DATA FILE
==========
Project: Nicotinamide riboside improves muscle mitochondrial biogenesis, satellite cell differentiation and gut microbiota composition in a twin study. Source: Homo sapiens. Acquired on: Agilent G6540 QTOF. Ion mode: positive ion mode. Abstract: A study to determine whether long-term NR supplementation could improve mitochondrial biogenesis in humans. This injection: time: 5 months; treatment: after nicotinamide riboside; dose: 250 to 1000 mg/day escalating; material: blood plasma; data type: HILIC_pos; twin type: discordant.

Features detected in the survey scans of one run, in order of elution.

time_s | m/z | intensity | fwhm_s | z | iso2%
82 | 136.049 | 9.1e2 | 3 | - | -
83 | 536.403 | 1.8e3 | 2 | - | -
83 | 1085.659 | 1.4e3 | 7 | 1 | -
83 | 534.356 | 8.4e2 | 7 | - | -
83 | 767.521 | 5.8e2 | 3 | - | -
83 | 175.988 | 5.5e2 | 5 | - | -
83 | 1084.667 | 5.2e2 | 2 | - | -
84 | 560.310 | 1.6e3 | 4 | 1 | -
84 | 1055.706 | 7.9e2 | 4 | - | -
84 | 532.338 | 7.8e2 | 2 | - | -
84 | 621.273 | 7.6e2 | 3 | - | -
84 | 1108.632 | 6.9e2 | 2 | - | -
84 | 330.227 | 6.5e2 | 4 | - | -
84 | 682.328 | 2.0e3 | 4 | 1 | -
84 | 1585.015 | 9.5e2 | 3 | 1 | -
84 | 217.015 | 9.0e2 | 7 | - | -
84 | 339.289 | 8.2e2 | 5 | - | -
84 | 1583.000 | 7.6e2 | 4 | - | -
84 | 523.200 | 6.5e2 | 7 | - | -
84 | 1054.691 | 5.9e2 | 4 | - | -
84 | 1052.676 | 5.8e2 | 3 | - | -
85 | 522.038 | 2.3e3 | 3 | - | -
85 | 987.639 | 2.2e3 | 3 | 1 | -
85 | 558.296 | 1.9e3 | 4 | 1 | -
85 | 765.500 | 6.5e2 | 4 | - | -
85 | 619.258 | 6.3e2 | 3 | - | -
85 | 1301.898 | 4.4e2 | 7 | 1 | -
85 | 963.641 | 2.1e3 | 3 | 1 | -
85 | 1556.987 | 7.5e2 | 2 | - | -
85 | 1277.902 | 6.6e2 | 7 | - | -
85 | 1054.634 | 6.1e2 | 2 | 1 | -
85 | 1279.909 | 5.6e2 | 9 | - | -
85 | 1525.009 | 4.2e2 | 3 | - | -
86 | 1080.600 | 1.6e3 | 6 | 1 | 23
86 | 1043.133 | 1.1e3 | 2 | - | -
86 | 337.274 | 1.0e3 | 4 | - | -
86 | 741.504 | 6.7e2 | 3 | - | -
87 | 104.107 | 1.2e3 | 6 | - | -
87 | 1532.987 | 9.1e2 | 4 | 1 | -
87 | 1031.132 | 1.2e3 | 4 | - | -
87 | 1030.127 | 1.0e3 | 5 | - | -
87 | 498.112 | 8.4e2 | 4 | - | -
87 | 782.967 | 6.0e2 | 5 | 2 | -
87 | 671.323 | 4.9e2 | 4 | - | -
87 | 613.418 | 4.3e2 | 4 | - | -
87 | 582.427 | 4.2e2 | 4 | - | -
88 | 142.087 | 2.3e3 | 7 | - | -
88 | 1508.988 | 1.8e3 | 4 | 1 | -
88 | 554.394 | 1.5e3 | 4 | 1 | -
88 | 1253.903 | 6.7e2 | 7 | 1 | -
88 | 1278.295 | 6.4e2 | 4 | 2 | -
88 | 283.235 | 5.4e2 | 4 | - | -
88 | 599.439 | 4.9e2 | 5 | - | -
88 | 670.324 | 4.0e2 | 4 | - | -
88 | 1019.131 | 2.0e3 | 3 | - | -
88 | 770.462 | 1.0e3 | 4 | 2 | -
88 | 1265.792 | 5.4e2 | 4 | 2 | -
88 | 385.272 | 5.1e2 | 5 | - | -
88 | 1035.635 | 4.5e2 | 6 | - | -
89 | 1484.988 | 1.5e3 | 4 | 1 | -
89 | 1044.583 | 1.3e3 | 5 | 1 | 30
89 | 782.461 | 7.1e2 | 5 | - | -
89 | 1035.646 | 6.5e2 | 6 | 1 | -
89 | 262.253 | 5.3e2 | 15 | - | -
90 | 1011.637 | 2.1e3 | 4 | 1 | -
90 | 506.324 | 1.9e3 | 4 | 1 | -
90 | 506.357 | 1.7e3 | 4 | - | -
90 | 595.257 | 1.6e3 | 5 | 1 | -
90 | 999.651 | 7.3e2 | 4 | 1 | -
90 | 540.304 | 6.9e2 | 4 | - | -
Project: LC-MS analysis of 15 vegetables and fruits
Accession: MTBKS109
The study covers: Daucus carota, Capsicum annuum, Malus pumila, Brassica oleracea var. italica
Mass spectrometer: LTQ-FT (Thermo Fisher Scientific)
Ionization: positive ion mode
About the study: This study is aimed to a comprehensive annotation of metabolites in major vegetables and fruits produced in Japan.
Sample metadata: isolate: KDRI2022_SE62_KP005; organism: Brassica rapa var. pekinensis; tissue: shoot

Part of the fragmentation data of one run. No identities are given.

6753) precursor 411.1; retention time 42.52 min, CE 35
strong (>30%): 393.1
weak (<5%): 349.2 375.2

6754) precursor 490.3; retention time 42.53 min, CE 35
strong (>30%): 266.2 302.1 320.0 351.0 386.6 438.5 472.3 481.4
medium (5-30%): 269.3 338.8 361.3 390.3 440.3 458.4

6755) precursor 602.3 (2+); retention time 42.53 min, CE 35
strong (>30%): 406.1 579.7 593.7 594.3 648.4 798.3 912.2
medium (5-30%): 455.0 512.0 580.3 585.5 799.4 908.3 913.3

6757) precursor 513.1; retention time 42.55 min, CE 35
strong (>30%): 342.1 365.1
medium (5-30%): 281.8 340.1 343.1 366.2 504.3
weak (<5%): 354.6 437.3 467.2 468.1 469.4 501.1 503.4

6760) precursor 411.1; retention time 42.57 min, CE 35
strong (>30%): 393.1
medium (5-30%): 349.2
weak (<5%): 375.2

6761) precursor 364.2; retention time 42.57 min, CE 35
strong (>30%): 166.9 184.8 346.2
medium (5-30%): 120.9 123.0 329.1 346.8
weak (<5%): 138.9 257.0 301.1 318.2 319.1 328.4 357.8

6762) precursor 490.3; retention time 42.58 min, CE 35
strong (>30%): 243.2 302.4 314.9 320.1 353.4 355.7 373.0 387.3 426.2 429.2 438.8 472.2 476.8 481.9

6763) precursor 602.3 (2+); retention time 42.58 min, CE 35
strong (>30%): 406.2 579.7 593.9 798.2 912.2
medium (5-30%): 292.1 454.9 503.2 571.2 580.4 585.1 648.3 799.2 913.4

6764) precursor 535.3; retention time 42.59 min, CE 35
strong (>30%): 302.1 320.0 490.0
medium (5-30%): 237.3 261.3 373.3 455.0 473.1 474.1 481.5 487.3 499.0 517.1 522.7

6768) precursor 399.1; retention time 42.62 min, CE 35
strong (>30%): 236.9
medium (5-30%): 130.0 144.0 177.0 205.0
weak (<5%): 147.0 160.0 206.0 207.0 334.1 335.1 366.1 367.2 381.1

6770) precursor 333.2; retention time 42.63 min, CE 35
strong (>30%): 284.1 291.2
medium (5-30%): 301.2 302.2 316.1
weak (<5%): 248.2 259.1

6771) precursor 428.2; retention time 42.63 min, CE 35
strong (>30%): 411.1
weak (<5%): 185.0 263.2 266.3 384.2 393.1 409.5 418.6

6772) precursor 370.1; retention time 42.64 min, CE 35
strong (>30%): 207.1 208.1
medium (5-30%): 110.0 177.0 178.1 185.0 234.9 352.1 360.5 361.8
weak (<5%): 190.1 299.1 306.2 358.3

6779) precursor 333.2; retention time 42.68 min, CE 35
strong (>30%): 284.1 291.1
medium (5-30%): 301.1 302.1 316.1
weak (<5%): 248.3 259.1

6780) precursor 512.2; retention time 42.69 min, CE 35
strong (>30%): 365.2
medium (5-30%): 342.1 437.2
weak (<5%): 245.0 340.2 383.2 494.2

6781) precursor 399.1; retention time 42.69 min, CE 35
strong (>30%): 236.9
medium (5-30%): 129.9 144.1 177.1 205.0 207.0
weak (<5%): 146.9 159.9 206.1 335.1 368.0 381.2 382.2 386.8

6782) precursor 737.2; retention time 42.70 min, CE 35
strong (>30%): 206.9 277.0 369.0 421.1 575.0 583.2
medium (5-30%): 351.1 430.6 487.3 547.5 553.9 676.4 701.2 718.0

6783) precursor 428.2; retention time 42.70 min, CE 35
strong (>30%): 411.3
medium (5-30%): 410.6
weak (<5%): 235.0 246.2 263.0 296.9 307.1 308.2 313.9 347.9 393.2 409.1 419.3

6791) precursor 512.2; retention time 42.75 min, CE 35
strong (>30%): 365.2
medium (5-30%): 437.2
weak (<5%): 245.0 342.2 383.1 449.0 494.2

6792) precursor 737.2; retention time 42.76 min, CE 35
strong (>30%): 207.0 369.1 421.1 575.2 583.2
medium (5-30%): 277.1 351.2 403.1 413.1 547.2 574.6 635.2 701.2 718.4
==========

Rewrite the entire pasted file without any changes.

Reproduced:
Project: Nicotinamide riboside improves muscle mitochondrial biogenesis, satellite cell differentiation and gut microbiota composition in a twin study. Source: Homo sapiens. Acquired on: Agilent G6540 QTOF. Ion mode: positive ion mode. Abstract: A study to determine whether long-term NR supplementation could improve mitochondrial biogenesis in humans. This injection: time: 5 months; treatment: after nicotinamide riboside; dose: 250 to 1000 mg/day escalating; material: blood plasma; data type: HILIC_pos; twin type: discordant.

Features detected in the survey scans of one run, in order of elution.

time_s | m/z | intensity | fwhm_s | z | iso2%
82 | 136.049 | 9.1e2 | 3 | - | -
83 | 536.403 | 1.8e3 | 2 | - | -
83 | 1085.659 | 1.4e3 | 7 | 1 | -
83 | 534.356 | 8.4e2 | 7 | - | -
83 | 767.521 | 5.8e2 | 3 | - | -
83 | 175.988 | 5.5e2 | 5 | - | -
83 | 1084.667 | 5.2e2 | 2 | - | -
84 | 560.310 | 1.6e3 | 4 | 1 | -
84 | 1055.706 | 7.9e2 | 4 | - | -
84 | 532.338 | 7.8e2 | 2 | - | -
84 | 621.273 | 7.6e2 | 3 | - | -
84 | 1108.632 | 6.9e2 | 2 | - | -
84 | 330.227 | 6.5e2 | 4 | - | -
84 | 682.328 | 2.0e3 | 4 | 1 | -
84 | 1585.015 | 9.5e2 | 3 | 1 | -
84 | 217.015 | 9.0e2 | 7 | - | -
84 | 339.289 | 8.2e2 | 5 | - | -
84 | 1583.000 | 7.6e2 | 4 | - | -
84 | 523.200 | 6.5e2 | 7 | - | -
84 | 1054.691 | 5.9e2 | 4 | - | -
84 | 1052.676 | 5.8e2 | 3 | - | -
85 | 522.038 | 2.3e3 | 3 | - | -
85 | 987.639 | 2.2e3 | 3 | 1 | -
85 | 558.296 | 1.9e3 | 4 | 1 | -
85 | 765.500 | 6.5e2 | 4 | - | -
85 | 619.258 | 6.3e2 | 3 | - | -
85 | 1301.898 | 4.4e2 | 7 | 1 | -
85 | 963.641 | 2.1e3 | 3 | 1 | -
85 | 1556.987 | 7.5e2 | 2 | - | -
85 | 1277.902 | 6.6e2 | 7 | - | -
85 | 1054.634 | 6.1e2 | 2 | 1 | -
85 | 1279.909 | 5.6e2 | 9 | - | -
85 | 1525.009 | 4.2e2 | 3 | - | -
86 | 1080.600 | 1.6e3 | 6 | 1 | 23
86 | 1043.133 | 1.1e3 | 2 | - | -
86 | 337.274 | 1.0e3 | 4 | - | -
86 | 741.504 | 6.7e2 | 3 | - | -
87 | 104.107 | 1.2e3 | 6 | - | -
87 | 1532.987 | 9.1e2 | 4 | 1 | -
87 | 1031.132 | 1.2e3 | 4 | - | -
87 | 1030.127 | 1.0e3 | 5 | - | -
87 | 498.112 | 8.4e2 | 4 | - | -
87 | 782.967 | 6.0e2 | 5 | 2 | -
87 | 671.323 | 4.9e2 | 4 | - | -
87 | 613.418 | 4.3e2 | 4 | - | -
87 | 582.427 | 4.2e2 | 4 | - | -
88 | 142.087 | 2.3e3 | 7 | - | -
88 | 1508.988 | 1.8e3 | 4 | 1 | -
88 | 554.394 | 1.5e3 | 4 | 1 | -
88 | 1253.903 | 6.7e2 | 7 | 1 | -
88 | 1278.295 | 6.4e2 | 4 | 2 | -
88 | 283.235 | 5.4e2 | 4 | - | -
88 | 599.439 | 4.9e2 | 5 | - | -
88 | 670.324 | 4.0e2 | 4 | - | -
88 | 1019.131 | 2.0e3 | 3 | - | -
88 | 770.462 | 1.0e3 | 4 | 2 | -
88 | 1265.792 | 5.4e2 | 4 | 2 | -
88 | 385.272 | 5.1e2 | 5 | - | -
88 | 1035.635 | 4.5e2 | 6 | - | -
89 | 1484.988 | 1.5e3 | 4 | 1 | -
89 | 1044.583 | 1.3e3 | 5 | 1 | 30
89 | 782.461 | 7.1e2 | 5 | - | -
89 | 1035.646 | 6.5e2 | 6 | 1 | -
89 | 262.253 | 5.3e2 | 15 | - | -
90 | 1011.637 | 2.1e3 | 4 | 1 | -
90 | 506.324 | 1.9e3 | 4 | 1 | -
90 | 506.357 | 1.7e3 | 4 | - | -
90 | 595.257 | 1.6e3 | 5 | 1 | -
90 | 999.651 | 7.3e2 | 4 | 1 | -
90 | 540.304 | 6.9e2 | 4 | - | -
Project: LC-MS analysis of 15 vegetables and fruits
Accession: MTBKS109
The study covers: Daucus carota, Capsicum annuum, Malus pumila, Brassica oleracea var. italica
Mass spectrometer: LTQ-FT (Thermo Fisher Scientific)
Ionization: positive ion mode
About the study: This study is aimed to a comprehensive annotation of metabolites in major vegetables and fruits produced in Japan.
Sample metadata: isolate: KDRI2022_SE62_KP005; organism: Brassica rapa var. pekinensis; tissue: shoot

Part of the fragmentation data of one run. No identities are given.

6753) precursor 411.1; retention time 42.52 min, CE 35
strong (>30%): 393.1
weak (<5%): 349.2 375.2

6754) precursor 490.3; retention time 42.53 min, CE 35
strong (>30%): 266.2 302.1 320.0 351.0 386.6 438.5 472.3 481.4
medium (5-30%): 269.3 338.8 361.3 390.3 440.3 458.4

6755) precursor 602.3 (2+); retention time 42.53 min, CE 35
strong (>30%): 406.1 579.7 593.7 594.3 648.4 798.3 912.2
medium (5-30%): 455.0 512.0 580.3 585.5 799.4 908.3 913.3

6757) precursor 513.1; retention time 42.55 min, CE 35
strong (>30%): 342.1 365.1
medium (5-30%): 281.8 340.1 343.1 366.2 504.3
weak (<5%): 354.6 437.3 467.2 468.1 469.4 501.1 503.4

6760) precursor 411.1; retention time 42.57 min, CE 35
strong (>30%): 393.1
medium (5-30%): 349.2
weak (<5%): 375.2

6761) precursor 364.2; retention time 42.57 min, CE 35
strong (>30%): 166.9 184.8 346.2
medium (5-30%): 120.9 123.0 329.1 346.8
weak (<5%): 138.9 257.0 301.1 318.2 319.1 328.4 357.8

6762) precursor 490.3; retention time 42.58 min, CE 35
strong (>30%): 243.2 302.4 314.9 320.1 353.4 355.7 373.0 387.3 426.2 429.2 438.8 472.2 476.8 481.9

6763) precursor 602.3 (2+); retention time 42.58 min, CE 35
strong (>30%): 406.2 579.7 593.9 798.2 912.2
medium (5-30%): 292.1 454.9 503.2 571.2 580.4 585.1 648.3 799.2 913.4

6764) precursor 535.3; retention time 42.59 min, CE 35
strong (>30%): 302.1 320.0 490.0
medium (5-30%): 237.3 261.3 373.3 455.0 473.1 474.1 481.5 487.3 499.0 517.1 522.7

6768) precursor 399.1; retention time 42.62 min, CE 35
strong (>30%): 236.9
medium (5-30%): 130.0 144.0 177.0 205.0
weak (<5%): 147.0 160.0 206.0 207.0 334.1 335.1 366.1 367.2 381.1

6770) precursor 333.2; retention time 42.63 min, CE 35
strong (>30%): 284.1 291.2
medium (5-30%): 301.2 302.2 316.1
weak (<5%): 248.2 259.1

6771) precursor 428.2; retention time 42.63 min, CE 35
strong (>30%): 411.1
weak (<5%): 185.0 263.2 266.3 384.2 393.1 409.5 418.6

6772) precursor 370.1; retention time 42.64 min, CE 35
strong (>30%): 207.1 208.1
medium (5-30%): 110.0 177.0 178.1 185.0 234.9 352.1 360.5 361.8
weak (<5%): 190.1 299.1 306.2 358.3

6779) precursor 333.2; retention time 42.68 min, CE 35
strong (>30%): 284.1 291.1
medium (5-30%): 301.1 302.1 316.1
weak (<5%): 248.3 259.1

6780) precursor 512.2; retention time 42.69 min, CE 35
strong (>30%): 365.2
medium (5-30%): 342.1 437.2
weak (<5%): 245.0 340.2 383.2 494.2

6781) precursor 399.1; retention time 42.69 min, CE 35
strong (>30%): 236.9
medium (5-30%): 129.9 144.1 177.1 205.0 207.0
weak (<5%): 146.9 159.9 206.1 335.1 368.0 381.2 382.2 386.8

6782) precursor 737.2; retention time 42.70 min, CE 35
strong (>30%): 206.9 277.0 369.0 421.1 575.0 583.2
medium (5-30%): 351.1 430.6 487.3 547.5 553.9 676.4 701.2 718.0

6783) precursor 428.2; retention time 42.70 min, CE 35
strong (>30%): 411.3
medium (5-30%): 410.6
weak (<5%): 235.0 246.2 263.0 296.9 307.1 308.2 313.9 347.9 393.2 409.1 419.3

6791) precursor 512.2; retention time 42.75 min, CE 35
strong (>30%): 365.2
medium (5-30%): 437.2
weak (<5%): 245.0 342.2 383.1 449.0 494.2

6792) precursor 737.2; retention time 42.76 min, CE 35
strong (>30%): 207.0 369.1 421.1 575.2 583.2
medium (5-30%): 277.1 351.2 403.1 413.1 547.2 574.6 635.2 701.2 718.4